TALLAHASSEE, Fla. (AP) _ Prosecutors said Thursday they've decided to drop assault charges that could have invoked the state racial hate crimes law against a black man who called a white police officer a ''cracker.''

There simply wasn't enough evidence that Michael Hamm, 21, assaulted police Officer Stephen Keyes in Punta Gorda, Assistant State Attorney Paul Sullivan said in a telephone interview from that Southwest Florida town.

The Hate Crimes Act, first passed in 1989 to combat racially motivated offenses, would have boosted the charge against Hamm from a first-degree misdemeanor to a felony.

Hamm's attorney, Public Defender Mark Cooper, said he never believed the term ''cracker'' qualified as a racial epithet that could kick in the hate crimes law.

According to Keyes, Hamm told him, ''I'll shoot you, you white cracker'' after the officer broke up an argument between Hamm and a young woman June 24 at an apartment.

Sullivan said an investigation showed Hamm was walking away from Keyes when he made the comment, that he was not armed and made no threatening moves.

Hamm remains jailed on unrelated charges of possession and sale of cocaine, Sullivan said.

The case drew national attention because Hamm was among the first blacks charged with a racially motivated crime against a white person under Florida's hate crimes law.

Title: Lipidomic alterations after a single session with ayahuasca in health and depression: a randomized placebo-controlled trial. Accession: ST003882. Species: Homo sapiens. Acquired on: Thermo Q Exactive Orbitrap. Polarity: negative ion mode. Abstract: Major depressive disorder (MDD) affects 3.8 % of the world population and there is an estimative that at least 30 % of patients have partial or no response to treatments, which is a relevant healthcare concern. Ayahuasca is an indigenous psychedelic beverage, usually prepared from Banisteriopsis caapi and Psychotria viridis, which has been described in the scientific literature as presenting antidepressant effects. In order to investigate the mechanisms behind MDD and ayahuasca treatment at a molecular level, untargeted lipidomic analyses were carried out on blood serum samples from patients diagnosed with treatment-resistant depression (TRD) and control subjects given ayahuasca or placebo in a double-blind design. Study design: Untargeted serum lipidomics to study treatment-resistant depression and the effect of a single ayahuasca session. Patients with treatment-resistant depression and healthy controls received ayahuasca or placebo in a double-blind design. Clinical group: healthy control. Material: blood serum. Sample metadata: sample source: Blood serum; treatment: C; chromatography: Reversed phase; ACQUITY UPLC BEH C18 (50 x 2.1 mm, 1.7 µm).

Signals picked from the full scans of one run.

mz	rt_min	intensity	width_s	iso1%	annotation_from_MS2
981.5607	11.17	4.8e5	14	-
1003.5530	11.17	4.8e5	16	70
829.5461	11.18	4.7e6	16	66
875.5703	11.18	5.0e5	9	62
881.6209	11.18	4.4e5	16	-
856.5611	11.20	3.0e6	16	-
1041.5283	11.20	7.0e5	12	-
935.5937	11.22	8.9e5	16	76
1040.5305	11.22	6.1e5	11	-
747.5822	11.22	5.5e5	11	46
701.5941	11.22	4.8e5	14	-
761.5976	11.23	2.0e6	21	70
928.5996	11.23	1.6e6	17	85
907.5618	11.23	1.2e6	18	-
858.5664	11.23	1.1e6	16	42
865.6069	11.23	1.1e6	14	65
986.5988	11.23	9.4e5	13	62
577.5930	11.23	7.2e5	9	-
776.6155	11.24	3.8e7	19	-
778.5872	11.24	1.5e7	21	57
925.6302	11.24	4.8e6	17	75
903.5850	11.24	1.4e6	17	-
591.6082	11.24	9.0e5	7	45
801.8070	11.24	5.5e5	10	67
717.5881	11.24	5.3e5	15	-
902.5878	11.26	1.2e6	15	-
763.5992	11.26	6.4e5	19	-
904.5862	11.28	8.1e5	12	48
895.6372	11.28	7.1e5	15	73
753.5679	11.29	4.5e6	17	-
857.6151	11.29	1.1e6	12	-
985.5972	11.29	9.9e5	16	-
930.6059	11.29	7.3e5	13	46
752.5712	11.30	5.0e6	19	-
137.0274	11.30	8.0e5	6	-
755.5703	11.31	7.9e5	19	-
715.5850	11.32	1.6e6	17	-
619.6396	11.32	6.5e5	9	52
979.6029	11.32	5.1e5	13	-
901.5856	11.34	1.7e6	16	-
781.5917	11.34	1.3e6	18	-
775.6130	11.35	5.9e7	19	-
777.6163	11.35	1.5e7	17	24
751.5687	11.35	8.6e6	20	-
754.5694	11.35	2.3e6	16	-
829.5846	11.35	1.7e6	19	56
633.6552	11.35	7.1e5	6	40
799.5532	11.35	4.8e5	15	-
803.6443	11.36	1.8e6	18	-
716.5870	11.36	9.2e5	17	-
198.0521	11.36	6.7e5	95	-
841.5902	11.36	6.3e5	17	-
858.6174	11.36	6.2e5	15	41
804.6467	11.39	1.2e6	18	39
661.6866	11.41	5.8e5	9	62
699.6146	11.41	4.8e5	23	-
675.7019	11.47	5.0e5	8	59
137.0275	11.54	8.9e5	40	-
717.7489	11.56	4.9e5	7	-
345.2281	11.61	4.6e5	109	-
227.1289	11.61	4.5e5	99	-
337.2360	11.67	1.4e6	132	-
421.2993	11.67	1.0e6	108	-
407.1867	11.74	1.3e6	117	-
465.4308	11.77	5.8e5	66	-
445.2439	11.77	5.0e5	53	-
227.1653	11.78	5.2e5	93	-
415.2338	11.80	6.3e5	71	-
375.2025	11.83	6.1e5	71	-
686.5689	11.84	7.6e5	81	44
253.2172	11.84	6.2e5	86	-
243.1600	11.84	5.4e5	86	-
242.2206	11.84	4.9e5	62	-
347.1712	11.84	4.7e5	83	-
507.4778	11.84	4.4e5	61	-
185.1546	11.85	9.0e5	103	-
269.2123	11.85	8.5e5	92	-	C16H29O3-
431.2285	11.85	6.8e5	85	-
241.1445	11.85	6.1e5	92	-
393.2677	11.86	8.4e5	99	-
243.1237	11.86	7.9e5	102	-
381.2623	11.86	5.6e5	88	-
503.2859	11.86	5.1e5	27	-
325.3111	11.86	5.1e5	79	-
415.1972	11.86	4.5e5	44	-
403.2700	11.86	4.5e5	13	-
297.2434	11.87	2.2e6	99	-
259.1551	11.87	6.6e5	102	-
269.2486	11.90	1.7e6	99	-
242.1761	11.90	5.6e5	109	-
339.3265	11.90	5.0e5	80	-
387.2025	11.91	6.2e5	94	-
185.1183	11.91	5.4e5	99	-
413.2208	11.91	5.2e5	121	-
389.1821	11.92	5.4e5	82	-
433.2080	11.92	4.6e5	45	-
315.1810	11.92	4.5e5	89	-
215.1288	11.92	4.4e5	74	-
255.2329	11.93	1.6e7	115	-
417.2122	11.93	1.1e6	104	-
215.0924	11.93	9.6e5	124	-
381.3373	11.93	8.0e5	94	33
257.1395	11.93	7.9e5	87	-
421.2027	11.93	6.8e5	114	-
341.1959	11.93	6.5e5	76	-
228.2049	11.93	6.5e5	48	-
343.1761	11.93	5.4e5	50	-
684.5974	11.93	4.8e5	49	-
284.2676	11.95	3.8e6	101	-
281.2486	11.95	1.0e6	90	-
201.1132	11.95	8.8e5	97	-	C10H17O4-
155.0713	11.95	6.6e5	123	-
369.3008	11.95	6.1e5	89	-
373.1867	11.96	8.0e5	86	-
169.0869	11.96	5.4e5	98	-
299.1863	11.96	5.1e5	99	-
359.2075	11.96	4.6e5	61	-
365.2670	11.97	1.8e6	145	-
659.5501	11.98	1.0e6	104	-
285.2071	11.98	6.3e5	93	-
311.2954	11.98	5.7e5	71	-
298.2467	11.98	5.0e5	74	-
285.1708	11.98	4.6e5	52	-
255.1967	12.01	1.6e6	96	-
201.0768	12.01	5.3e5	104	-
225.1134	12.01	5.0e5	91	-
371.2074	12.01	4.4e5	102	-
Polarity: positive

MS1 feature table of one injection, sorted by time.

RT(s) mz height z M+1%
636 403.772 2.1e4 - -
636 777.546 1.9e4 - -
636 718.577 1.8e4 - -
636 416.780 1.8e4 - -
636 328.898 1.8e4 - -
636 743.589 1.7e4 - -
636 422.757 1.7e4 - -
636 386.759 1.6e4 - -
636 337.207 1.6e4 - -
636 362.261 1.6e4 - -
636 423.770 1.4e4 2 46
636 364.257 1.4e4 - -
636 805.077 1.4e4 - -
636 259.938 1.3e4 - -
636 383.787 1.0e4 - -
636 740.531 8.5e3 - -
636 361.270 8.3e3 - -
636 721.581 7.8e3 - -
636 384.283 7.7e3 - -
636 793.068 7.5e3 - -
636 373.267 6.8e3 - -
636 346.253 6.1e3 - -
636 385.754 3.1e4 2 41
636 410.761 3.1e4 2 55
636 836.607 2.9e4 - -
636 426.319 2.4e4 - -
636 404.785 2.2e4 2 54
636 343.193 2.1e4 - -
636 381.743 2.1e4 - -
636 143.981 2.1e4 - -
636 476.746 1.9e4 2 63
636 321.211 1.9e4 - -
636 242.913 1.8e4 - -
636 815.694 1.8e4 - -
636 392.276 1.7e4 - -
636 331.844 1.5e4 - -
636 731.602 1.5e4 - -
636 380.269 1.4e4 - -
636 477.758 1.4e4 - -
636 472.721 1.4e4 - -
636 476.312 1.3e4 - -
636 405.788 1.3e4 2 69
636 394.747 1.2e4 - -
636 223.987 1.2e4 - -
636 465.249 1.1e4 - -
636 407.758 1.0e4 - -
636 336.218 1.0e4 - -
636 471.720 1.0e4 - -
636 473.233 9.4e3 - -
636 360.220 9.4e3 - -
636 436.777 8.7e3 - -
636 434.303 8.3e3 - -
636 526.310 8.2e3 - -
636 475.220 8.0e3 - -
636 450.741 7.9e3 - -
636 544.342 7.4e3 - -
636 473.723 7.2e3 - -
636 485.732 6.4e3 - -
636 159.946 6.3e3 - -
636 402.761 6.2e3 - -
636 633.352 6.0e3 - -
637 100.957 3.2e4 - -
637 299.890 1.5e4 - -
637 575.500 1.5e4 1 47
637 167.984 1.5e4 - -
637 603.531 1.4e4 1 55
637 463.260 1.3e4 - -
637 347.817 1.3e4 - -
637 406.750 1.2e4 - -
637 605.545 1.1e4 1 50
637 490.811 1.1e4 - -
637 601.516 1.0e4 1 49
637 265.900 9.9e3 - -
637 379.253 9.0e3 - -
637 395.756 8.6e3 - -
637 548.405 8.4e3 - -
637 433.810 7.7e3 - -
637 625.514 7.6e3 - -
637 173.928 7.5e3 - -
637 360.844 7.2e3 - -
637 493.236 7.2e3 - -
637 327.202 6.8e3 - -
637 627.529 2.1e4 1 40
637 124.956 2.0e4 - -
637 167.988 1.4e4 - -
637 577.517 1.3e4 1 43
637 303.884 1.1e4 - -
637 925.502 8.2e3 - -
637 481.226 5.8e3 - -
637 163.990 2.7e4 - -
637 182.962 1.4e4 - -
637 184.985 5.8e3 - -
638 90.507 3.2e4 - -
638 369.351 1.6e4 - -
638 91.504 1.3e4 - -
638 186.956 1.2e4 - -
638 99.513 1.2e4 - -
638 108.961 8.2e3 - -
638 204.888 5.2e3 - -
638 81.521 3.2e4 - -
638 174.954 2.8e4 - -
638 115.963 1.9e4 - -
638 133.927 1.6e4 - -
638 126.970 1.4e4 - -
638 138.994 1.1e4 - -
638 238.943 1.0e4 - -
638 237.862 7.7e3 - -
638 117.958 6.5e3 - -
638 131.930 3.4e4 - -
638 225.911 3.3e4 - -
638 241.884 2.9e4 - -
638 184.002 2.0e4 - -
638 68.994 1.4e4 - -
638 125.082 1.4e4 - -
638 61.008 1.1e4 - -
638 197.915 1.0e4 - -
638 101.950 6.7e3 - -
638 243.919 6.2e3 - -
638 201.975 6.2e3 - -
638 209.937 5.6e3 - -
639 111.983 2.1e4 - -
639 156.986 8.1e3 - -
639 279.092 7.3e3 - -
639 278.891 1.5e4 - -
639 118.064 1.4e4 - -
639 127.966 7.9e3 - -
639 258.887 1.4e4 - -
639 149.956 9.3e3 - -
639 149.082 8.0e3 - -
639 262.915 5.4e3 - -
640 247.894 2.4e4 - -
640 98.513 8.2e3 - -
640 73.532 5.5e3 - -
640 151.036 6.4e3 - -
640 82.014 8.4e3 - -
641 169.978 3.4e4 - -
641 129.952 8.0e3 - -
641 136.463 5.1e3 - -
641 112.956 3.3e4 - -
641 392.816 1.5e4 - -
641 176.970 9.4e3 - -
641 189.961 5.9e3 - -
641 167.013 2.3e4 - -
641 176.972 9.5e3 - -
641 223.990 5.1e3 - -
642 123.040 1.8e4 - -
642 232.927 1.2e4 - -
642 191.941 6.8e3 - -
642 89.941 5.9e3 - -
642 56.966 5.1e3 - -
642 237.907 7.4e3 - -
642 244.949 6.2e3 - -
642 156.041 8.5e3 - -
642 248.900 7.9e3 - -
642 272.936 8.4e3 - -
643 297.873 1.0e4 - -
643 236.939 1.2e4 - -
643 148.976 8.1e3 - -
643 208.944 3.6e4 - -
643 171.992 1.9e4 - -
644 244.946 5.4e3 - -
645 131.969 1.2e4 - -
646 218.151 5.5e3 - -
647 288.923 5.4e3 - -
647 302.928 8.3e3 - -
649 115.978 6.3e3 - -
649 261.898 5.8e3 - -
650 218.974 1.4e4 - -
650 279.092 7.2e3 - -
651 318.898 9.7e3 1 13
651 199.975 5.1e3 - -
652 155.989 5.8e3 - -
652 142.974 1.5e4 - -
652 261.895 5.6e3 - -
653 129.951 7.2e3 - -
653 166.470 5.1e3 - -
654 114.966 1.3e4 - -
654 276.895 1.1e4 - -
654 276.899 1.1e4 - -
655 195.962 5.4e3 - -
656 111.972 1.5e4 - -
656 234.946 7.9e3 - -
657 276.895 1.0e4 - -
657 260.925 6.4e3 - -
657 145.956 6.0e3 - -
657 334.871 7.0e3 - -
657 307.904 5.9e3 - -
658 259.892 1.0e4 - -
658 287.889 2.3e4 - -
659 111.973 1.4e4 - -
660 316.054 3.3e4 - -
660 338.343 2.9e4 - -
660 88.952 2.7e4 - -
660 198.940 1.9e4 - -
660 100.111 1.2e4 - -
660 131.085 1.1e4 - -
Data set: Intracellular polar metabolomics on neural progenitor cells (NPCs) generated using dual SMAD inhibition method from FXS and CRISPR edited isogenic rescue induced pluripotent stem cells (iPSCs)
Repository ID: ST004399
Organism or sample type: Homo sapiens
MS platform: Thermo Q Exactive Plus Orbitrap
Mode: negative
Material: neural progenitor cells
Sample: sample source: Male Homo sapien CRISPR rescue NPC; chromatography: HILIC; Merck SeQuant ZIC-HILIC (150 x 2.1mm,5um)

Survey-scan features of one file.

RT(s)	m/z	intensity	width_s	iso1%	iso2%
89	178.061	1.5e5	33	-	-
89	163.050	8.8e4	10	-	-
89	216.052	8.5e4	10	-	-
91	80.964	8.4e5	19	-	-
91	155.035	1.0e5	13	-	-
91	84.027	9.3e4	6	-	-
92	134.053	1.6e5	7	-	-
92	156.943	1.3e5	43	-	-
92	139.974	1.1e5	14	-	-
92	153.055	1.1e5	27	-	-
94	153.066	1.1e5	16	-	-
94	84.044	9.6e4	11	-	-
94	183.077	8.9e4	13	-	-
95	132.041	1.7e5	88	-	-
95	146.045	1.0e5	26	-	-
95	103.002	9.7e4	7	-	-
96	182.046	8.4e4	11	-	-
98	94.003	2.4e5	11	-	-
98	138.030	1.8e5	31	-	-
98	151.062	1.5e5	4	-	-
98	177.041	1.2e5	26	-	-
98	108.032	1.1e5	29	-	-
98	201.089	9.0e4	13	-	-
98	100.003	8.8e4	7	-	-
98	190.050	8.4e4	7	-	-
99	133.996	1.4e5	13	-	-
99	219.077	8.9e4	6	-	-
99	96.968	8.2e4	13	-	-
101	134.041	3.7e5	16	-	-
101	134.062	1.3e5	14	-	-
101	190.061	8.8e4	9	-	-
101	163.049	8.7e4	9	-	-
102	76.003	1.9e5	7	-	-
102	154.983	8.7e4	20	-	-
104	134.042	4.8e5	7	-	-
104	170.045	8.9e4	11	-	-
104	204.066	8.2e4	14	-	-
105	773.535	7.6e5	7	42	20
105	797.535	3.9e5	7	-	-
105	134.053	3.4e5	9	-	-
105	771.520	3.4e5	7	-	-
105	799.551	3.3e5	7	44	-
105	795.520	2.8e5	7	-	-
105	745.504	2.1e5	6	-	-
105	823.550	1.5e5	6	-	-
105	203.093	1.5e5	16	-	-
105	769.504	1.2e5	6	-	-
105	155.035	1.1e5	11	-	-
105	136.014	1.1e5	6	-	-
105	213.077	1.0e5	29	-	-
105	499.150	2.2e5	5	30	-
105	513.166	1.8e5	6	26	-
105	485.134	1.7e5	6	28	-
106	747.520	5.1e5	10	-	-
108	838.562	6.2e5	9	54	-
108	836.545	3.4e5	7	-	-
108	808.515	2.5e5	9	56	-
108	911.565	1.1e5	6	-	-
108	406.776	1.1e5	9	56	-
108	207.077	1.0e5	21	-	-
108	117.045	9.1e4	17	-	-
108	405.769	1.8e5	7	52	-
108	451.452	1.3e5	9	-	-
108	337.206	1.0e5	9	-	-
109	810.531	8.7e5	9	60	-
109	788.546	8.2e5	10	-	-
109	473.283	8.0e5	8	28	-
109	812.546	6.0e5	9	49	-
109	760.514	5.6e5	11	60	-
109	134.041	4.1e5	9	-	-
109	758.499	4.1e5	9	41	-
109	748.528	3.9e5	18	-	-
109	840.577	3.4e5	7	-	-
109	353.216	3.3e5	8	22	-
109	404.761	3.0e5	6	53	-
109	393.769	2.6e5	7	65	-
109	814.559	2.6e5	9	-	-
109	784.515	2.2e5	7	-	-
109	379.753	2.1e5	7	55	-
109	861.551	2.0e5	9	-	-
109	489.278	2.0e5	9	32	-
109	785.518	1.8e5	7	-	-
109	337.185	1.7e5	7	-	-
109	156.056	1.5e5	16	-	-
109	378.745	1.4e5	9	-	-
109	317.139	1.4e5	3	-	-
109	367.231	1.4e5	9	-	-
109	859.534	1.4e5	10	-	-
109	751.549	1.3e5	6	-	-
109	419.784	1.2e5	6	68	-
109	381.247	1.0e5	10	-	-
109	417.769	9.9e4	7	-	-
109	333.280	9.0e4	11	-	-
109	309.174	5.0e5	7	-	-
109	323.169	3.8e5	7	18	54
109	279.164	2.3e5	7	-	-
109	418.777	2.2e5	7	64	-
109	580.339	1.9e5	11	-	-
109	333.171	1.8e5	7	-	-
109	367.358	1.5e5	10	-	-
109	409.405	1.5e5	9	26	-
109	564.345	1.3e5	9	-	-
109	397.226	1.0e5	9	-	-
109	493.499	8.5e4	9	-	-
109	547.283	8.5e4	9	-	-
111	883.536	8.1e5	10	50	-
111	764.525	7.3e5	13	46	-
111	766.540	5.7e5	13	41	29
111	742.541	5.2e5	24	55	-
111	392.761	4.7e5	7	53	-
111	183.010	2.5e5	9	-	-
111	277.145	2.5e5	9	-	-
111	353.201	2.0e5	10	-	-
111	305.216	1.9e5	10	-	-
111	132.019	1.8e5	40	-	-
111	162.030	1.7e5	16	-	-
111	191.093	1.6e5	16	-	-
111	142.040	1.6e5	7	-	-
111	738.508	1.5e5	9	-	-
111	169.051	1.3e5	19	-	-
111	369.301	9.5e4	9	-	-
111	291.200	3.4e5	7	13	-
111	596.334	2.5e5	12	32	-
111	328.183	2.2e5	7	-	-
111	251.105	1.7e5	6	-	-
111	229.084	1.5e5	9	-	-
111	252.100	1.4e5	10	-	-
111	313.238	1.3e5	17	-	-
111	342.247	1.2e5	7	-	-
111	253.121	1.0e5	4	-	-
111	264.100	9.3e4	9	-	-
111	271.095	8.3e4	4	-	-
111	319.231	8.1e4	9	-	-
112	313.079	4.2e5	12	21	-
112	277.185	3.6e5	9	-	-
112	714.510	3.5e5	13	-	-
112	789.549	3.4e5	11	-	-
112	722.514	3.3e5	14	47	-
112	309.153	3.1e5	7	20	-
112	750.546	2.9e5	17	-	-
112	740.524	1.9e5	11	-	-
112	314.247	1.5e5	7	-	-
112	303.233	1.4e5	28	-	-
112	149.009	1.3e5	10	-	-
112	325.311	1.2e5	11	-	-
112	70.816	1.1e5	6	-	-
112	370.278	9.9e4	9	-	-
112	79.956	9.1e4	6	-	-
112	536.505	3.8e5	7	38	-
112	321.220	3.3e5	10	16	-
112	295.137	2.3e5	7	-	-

''I'm told it's the first one in the state,'' Sullivan said. ''It's the first one I've ever come across.''

''Cracker'' is often seen as a derogatory term for a poor Southern white, although it is sometimes used as a friendly term among whites. Gov. Lawton Chiles, a Florida native, has often referred to himself as a ''cracker'' and a one-time minor league baseball franchise was called the Atlanta Crackers.

Allen Morris, author of several books on Florida history, said several origins of the word have been suggested, including as a cattle term related to the sound of a cowboy cracking a whip.

Joan Peppard, associate Southern counsel for the Anti-Defamation League, said she was satisfied with the investigation and was pleased that prosecutors considered the hate crimes law in their probe.

''We understand there's not a viable charge of assault that can be brought against the black defendant,'' she said. ''We feel that the law is being invoked properly throughout the state. Law enforcement officers and prosecutors are becoming increasingly adept at utilizing the law.''